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Austin police: Teen killed by officer identified as David Joseph, 17


Tuesday’s revelation that a naked 17-year-old had no weapon when he was killed Monday by an Austin police officer ignited an outcry about how police responded and left some leaders in the African-American community questioning the officer’s actions before he pulled the trigger.

The slain teenager, David Joseph of Austin and the veteran officer, Geoffrey Freeman, are both African-American.

“How much of a threat could a boy pose to police under those circumstances?” said the attorney for Joseph’s family, Scott Medlock. “His mother wants to know why this happened, why her son would be found in this state and why they would respond by shooting him.”

Austin police didn’t have the answers for those questions Tuesday. Freeman gave only a brief statement to police at the scene and was set to provide a full account to criminal and internal investigators later this week.

In a statement, Joseph’s family said it was “shocked and saddened that he was taken from us in an unexpected and violent way, and are struggling to understand how our child was stolen from us by the police.”

“We want a full and fair investigation into what led Officer Freeman to kill David,” the family said. “David had no weapon. We do not know what lead to his meeting with Officer Freeman, but we know that our David should not have been taken away from us. No family should have to suffer like we are today.”

Freeman was responding Monday to a disturbance at an apartment complex in the 300 block of East Yager Lane at 9:57 a.m., Austin police Chief of Staff Brian Manley said. There, Freeman spoke with several witnesses who said they saw a man chasing another man through the complex.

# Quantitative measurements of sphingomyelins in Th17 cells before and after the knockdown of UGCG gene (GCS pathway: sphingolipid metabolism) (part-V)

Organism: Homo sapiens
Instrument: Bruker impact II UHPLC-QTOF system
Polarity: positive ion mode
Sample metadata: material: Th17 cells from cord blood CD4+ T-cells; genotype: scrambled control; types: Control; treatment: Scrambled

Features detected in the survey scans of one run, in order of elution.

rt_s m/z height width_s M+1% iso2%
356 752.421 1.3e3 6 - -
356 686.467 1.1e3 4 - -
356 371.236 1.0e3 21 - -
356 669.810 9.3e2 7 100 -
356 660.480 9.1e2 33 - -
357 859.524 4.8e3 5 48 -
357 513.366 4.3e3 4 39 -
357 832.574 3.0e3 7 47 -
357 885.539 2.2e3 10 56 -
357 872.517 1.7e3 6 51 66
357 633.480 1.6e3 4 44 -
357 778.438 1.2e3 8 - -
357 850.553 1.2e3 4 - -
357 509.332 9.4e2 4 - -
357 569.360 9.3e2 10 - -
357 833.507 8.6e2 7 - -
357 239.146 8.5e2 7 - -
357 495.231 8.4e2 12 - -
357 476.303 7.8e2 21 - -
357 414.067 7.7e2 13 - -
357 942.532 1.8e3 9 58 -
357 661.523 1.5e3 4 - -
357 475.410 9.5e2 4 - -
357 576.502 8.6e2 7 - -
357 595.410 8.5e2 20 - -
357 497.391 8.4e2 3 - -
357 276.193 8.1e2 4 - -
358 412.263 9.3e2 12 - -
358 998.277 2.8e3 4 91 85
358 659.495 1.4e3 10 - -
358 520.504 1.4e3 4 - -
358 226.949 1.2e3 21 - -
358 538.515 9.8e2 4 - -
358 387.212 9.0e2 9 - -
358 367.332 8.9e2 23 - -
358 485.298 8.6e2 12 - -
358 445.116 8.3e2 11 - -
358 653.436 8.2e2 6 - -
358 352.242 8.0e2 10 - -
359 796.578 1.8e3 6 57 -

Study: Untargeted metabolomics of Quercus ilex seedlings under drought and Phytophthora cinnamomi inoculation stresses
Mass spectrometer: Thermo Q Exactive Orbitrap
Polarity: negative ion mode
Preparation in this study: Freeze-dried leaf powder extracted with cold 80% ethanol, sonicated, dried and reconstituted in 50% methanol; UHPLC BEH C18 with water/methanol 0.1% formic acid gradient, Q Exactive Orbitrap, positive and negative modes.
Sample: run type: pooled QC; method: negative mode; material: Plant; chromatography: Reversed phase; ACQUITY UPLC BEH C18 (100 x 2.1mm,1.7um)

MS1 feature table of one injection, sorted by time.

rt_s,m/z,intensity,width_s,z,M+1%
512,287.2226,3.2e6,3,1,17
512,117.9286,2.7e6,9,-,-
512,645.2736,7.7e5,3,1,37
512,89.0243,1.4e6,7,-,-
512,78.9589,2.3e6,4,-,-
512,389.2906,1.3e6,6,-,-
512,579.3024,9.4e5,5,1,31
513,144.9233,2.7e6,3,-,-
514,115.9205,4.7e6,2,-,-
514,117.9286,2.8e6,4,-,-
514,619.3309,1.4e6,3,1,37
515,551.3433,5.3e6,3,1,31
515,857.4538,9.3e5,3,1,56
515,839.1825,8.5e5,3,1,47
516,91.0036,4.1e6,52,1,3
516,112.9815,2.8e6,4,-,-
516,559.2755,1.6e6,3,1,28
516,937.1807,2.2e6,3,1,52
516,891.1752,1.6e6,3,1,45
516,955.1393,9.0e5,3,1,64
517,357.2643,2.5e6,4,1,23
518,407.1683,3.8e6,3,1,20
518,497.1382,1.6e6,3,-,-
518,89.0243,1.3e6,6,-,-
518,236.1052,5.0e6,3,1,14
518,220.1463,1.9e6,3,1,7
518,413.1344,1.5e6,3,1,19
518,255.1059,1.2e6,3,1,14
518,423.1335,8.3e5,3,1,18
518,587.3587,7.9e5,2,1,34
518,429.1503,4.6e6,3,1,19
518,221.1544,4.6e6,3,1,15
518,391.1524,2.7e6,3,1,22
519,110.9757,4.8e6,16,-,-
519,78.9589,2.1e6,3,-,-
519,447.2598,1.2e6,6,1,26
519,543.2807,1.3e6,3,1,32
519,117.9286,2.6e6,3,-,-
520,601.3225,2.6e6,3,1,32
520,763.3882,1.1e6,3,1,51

A short time later, police received another call from neighbors on the 12000 block of Natures Bend. Freeman arrived in his patrol vehicle and saw Joseph naked in the street. Freeman exited his vehicle and approached. Joseph charged at Freeman, and the officer opened fire; the confrontation lasted a matter of seconds, Manley said.

Manley couldn’t say if Freeman attempted to use a stun gun or any nonlethal force.

Medlock said the family is looking for answers from Austin police as it explores legal options.

Joseph, a charter school student at Premier High School known as Pronto to his friends, was on track to graduate this spring, Medlock said. He had played football at Connally High School, liked to rap and once sported a Mohawk that drew teasing from classmates. He wanted to go to college this fall, his family said.

“David is sweet and funny. There’d be no day that went by where you wouldn’t see a smile on his face or him joking around,” said one of Joseph’s close friends, 19-year-old Samone Morales. “I’m always going to remember how he cared for the people close to him.”

The nature of the shooting had several questioning how it was handled, including Council Member Ora Houston, whose district includes the neighborhood where Joseph was shot. Houston said initial details made it appear that Joseph was experiencing a mental or behavioral crisis.

Houston, who has worked in mental health, said the officer should have had backup and tried harder to de-escalate the situation.

“That didn’t happen; I don’t know why that didn’t happen,” Houston said. “Hopefully as we go through the process, we will figure out why didn’t that happen.”